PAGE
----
One needn’t read much of War and PeaceI confess that I didn’t — to come across the author’s description of a character "who, like a wound-up clock, by force of habit said things he did not even wish to be believed." Tolstoy might have been thinking of Donald Trump. His campaign has been an act, one designed to stir up the audience: unhappy people who think that the system is rigged against them, and that conditions only will get worse unless something drastic is done. What Trump says, often retracted (sort of), is less important than the impression of anti-establishment power.
In his recent book, Mike Lofgren, in describing "the characters who run the Deep State," also has inadvertently captured the Trump persona: "Actual competence is often less important than boundless self-confidence and a startling lack of reflectiveness about what one is actually doing" - or proposing to do. "An overweening sense of self-importance and a capacity for self-satisfied assertion seem to be all that are required." This has been described as "hubristic incompetence," or "the narcissistic habit of seeing the world as an arena for achieving power and glory rather than as a place for pragmatic problem solving."[42]  If those are the inhabitants of the deep state, how much worse would it be if the man in charge were of the same type?
That such a person probably will become a nominee for the presidency and might be elected, is depressing, to say the least. If the country were in better shape, fewer people would have bought the snake oil, and if the Republican Party were in better shape, it might have started out with a more impressive and appealing group of alternative choices and could, now, produce one to rally around.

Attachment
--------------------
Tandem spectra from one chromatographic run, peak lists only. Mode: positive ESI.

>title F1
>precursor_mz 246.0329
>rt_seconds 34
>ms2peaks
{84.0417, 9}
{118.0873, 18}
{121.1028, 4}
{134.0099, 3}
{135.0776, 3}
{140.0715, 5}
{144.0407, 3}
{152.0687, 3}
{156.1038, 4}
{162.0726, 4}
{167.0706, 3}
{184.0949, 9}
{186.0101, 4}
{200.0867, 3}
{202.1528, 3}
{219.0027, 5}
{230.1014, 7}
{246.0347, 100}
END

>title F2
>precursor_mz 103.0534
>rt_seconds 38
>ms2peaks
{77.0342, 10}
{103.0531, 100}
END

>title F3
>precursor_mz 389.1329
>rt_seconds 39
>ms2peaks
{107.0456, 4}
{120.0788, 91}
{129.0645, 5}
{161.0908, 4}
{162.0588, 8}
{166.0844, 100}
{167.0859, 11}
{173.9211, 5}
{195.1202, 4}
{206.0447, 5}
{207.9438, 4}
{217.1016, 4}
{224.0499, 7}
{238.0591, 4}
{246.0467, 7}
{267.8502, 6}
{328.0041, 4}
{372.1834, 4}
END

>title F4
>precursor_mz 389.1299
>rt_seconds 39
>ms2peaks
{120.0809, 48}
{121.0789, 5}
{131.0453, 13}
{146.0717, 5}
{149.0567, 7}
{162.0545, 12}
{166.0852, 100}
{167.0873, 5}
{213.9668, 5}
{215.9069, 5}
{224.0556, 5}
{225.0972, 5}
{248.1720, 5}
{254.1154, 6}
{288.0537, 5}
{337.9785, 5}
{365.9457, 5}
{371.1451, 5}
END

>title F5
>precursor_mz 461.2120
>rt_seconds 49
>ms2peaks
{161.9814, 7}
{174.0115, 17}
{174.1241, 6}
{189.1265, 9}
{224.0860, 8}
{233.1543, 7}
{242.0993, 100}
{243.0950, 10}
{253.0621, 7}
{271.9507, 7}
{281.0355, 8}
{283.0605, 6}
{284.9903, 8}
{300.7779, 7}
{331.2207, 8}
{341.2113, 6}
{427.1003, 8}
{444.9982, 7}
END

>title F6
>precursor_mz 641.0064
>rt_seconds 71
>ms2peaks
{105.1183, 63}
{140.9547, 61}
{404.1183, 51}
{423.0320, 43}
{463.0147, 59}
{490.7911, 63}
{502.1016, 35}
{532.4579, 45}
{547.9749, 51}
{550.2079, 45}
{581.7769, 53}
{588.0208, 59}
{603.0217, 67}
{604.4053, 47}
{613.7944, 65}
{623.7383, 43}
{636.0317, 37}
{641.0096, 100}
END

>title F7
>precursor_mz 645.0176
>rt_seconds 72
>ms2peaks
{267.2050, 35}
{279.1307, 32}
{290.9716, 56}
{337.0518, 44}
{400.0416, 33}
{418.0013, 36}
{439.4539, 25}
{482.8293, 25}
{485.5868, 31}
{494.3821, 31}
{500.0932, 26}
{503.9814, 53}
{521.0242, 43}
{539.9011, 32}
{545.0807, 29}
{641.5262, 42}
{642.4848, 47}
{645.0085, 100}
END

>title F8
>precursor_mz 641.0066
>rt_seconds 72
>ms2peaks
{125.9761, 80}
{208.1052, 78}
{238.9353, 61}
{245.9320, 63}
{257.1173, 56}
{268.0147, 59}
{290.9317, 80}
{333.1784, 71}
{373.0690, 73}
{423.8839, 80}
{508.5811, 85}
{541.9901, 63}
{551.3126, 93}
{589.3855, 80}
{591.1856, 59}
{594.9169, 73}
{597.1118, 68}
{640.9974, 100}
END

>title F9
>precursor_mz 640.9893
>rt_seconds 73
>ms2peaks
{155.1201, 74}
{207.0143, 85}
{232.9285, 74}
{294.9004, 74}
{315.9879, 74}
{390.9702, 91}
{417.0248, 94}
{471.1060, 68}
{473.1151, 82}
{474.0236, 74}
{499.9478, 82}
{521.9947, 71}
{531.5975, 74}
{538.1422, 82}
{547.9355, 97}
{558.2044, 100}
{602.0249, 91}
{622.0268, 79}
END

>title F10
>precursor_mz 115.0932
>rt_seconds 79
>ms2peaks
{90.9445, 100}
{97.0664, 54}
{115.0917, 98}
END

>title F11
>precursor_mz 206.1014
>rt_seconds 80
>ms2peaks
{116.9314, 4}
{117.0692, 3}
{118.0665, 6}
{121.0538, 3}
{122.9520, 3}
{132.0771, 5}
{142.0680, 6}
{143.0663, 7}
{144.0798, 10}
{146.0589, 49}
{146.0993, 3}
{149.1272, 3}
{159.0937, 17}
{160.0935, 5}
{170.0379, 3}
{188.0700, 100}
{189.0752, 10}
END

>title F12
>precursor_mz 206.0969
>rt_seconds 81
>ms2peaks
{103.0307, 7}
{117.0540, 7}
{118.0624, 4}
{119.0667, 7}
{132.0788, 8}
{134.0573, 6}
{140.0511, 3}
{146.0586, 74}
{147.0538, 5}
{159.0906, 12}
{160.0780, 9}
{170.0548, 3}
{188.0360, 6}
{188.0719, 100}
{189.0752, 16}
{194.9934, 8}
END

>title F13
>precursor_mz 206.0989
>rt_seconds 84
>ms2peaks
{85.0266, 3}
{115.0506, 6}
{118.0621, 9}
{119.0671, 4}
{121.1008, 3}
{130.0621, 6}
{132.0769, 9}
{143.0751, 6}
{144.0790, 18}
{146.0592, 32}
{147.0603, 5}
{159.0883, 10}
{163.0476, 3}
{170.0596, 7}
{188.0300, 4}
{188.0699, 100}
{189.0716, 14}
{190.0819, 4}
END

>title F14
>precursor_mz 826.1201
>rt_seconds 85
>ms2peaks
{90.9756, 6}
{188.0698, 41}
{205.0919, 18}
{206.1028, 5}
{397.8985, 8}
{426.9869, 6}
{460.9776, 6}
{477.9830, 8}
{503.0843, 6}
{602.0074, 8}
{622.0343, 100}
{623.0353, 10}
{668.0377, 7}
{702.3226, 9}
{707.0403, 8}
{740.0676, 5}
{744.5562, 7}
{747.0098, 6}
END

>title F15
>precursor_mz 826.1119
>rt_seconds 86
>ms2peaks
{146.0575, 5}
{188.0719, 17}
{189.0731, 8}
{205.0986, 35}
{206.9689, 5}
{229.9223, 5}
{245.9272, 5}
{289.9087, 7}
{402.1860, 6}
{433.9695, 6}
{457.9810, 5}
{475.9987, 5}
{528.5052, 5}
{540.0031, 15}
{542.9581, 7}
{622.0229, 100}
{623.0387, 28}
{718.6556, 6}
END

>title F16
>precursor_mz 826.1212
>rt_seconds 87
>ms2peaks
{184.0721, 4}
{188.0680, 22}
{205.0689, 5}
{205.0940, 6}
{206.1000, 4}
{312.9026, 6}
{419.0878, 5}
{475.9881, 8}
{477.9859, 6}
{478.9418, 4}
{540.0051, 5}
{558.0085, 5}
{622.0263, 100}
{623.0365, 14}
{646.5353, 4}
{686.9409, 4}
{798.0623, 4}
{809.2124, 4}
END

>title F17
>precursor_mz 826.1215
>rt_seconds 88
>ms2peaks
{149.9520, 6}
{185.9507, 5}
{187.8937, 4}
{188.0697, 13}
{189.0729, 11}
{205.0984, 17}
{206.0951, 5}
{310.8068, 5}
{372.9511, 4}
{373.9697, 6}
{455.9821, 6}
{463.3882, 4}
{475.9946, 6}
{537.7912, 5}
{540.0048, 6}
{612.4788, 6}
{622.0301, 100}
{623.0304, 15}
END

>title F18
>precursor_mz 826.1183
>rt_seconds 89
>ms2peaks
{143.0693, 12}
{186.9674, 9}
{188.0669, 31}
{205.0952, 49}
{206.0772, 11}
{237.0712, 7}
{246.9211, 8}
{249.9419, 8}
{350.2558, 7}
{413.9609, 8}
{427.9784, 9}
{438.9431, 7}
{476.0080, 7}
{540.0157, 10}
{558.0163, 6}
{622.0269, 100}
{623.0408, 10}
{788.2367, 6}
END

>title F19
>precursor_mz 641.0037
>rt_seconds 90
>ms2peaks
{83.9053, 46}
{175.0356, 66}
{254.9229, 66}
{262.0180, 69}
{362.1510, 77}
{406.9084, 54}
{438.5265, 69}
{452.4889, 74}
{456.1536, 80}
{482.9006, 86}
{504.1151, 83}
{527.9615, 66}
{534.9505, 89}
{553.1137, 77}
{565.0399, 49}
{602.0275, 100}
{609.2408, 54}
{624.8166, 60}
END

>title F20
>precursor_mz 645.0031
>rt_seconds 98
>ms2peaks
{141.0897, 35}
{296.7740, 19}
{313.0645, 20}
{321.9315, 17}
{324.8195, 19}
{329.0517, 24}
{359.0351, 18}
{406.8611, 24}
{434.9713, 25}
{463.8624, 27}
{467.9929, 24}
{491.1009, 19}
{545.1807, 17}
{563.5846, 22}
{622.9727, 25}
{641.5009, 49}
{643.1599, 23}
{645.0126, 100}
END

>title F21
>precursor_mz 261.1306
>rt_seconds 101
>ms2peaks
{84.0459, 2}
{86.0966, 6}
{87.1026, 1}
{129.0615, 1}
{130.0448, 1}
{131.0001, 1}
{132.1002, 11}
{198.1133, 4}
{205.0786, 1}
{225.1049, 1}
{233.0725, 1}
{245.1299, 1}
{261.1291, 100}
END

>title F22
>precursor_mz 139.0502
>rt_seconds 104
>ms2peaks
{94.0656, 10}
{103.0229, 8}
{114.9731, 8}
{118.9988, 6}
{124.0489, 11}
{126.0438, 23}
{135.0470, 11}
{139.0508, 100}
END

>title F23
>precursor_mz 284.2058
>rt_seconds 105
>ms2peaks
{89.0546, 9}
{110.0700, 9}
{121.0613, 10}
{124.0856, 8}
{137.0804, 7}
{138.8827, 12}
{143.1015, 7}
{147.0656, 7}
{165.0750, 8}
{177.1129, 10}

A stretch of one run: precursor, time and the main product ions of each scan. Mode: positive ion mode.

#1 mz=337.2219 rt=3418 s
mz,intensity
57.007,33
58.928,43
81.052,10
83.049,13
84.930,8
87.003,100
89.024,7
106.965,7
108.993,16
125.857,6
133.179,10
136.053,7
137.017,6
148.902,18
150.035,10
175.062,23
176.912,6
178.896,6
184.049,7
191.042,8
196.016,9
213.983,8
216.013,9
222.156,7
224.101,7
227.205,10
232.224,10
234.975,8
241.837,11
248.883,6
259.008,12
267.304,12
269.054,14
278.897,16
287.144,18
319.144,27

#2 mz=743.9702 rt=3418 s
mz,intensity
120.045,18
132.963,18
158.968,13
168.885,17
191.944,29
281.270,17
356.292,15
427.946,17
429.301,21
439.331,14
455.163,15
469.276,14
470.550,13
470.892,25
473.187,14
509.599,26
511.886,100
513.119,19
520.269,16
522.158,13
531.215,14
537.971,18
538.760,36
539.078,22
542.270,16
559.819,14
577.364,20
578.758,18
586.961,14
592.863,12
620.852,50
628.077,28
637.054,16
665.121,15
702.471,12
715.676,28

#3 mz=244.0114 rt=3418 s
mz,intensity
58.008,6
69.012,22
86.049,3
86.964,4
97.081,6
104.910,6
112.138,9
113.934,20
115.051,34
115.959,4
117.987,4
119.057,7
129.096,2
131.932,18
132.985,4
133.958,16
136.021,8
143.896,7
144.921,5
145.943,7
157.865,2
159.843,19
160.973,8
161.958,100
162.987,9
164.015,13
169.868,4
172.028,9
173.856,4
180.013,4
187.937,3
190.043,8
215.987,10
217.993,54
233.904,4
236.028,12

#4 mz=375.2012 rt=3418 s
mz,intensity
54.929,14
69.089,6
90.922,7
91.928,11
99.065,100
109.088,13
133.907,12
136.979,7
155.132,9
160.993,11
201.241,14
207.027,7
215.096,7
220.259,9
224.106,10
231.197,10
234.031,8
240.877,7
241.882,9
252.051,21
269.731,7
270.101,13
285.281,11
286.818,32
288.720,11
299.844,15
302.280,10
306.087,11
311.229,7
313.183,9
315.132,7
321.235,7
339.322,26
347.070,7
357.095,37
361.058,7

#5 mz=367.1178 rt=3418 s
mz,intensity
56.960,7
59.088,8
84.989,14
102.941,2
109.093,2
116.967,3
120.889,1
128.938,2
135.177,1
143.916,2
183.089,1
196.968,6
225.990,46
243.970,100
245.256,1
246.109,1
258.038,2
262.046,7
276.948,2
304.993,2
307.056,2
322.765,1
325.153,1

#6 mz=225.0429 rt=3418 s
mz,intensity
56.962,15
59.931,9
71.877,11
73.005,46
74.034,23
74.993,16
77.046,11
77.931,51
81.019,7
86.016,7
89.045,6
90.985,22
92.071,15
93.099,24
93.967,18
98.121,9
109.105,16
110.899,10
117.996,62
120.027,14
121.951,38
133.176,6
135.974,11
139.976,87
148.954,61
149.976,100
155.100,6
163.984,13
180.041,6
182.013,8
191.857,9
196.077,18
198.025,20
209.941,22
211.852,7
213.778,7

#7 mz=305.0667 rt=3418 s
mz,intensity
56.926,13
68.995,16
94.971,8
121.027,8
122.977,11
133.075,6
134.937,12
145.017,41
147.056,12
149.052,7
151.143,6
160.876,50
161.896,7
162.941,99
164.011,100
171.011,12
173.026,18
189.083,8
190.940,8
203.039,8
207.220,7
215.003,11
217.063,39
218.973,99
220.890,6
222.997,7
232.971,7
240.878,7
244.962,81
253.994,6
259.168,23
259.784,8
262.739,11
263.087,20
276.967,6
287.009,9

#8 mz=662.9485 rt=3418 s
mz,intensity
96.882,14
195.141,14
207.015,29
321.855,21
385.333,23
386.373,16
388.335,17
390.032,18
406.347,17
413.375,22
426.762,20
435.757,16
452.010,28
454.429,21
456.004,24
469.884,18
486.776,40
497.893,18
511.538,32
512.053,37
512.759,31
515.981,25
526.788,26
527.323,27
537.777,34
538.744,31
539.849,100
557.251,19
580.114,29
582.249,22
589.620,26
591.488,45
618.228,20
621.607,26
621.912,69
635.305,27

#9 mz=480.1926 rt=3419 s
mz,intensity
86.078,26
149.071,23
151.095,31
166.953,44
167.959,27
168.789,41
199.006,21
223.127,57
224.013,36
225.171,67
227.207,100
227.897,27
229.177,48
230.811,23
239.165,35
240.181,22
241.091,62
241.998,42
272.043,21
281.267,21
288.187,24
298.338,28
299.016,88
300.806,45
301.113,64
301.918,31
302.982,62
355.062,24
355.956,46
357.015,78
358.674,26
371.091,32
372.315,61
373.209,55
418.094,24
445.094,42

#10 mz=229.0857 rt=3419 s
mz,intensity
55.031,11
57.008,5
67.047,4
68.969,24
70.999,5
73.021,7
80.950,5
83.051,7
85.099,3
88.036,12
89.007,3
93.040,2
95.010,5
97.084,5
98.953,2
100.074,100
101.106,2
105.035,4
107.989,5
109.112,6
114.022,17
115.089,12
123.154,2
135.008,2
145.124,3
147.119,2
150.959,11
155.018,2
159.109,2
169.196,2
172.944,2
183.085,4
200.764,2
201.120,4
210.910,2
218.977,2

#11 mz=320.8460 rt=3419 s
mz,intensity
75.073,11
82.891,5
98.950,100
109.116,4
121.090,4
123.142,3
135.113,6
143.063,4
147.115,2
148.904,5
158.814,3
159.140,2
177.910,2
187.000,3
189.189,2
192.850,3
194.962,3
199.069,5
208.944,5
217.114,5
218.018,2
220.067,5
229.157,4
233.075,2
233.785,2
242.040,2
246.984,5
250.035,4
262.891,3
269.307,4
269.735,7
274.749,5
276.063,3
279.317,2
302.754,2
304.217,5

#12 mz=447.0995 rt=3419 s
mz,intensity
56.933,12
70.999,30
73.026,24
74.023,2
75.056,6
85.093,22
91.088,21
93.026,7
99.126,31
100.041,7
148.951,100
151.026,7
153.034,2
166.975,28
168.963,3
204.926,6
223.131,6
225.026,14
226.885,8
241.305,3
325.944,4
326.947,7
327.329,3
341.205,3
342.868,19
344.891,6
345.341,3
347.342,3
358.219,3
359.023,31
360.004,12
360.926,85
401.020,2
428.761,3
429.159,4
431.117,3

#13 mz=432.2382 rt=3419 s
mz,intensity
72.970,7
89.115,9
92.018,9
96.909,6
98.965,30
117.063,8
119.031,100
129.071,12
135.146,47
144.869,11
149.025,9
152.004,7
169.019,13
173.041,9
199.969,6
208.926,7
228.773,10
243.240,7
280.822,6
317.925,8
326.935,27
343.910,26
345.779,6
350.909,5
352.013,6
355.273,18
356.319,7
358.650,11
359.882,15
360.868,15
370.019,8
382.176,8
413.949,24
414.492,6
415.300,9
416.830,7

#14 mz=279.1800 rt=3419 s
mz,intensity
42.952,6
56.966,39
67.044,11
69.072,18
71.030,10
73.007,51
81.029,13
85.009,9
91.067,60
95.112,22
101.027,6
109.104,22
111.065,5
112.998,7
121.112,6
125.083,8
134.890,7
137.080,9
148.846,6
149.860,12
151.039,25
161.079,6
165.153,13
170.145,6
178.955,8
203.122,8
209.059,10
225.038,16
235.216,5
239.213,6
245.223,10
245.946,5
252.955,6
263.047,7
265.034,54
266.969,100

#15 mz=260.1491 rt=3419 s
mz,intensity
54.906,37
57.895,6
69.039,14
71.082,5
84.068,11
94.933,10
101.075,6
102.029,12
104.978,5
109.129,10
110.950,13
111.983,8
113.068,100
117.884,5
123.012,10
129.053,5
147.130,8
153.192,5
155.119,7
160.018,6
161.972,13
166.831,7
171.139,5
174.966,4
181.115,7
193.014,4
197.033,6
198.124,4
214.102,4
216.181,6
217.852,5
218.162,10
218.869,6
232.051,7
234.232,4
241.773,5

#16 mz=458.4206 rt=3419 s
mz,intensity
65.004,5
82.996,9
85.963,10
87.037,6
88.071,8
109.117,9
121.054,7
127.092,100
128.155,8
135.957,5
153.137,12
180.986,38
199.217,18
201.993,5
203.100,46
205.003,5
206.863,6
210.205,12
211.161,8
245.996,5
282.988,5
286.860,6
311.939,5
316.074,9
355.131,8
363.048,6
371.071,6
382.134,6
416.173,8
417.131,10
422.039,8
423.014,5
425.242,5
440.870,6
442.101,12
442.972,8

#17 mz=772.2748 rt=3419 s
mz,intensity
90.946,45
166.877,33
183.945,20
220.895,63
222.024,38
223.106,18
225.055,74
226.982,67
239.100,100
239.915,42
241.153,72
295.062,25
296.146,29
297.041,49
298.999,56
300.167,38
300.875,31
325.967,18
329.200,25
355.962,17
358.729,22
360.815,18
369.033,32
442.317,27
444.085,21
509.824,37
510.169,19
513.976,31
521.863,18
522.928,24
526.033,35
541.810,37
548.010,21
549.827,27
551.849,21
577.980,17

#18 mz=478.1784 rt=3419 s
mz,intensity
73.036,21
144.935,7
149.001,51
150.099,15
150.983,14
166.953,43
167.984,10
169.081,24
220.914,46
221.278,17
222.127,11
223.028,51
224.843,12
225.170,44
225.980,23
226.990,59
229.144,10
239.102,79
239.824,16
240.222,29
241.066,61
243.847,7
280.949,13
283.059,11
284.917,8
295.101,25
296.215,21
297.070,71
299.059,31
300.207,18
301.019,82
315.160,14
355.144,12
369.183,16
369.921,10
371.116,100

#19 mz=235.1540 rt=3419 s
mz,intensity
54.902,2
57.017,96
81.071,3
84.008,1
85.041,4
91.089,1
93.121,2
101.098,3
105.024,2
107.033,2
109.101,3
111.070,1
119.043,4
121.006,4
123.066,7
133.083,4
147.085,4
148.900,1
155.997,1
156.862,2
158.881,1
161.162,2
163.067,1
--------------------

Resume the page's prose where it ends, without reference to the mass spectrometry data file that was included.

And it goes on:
The GOP may yet realize that it must do the latter, and may have an opportunity to. Trump is dropping in polls, which may be due to his attack on a "Mexican" judge; that episode certainly has made him even more toxic to the Republican elite. However, fear of alienating the base, too many of whom follow Trump, makes dumping him difficult and risky, and also underscores what that base has become.

Perhaps the recent story, in The New York Times, about the failure of Trump’s Atlantic City projects, will make the faithful wonder about his "success." However, they may buy his line that he was a winner because he milked the ventures for millions. Who cares about casinos or Atlantic City? His followers may not care about the government, either, but what about the country? There has to be a limit to the attraction of this con job, even to the randomly angry. His appeal supposedly is that he would make their lives better, but if he has never thought of anyone but The Donald, what are the odds?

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42. Lofgren, The Deep State (2016), pp. 179-81.
 

Monday, June 6, 2016

June 6, 2016
Donald Trump is an enigma. Given his strange behavior, including boasting about his wealth, making accusations, claiming to be the answer to every problem — but showing no understanding of government, or much of anything else — combined with a less than appealing personality, what explains his success in the primaries?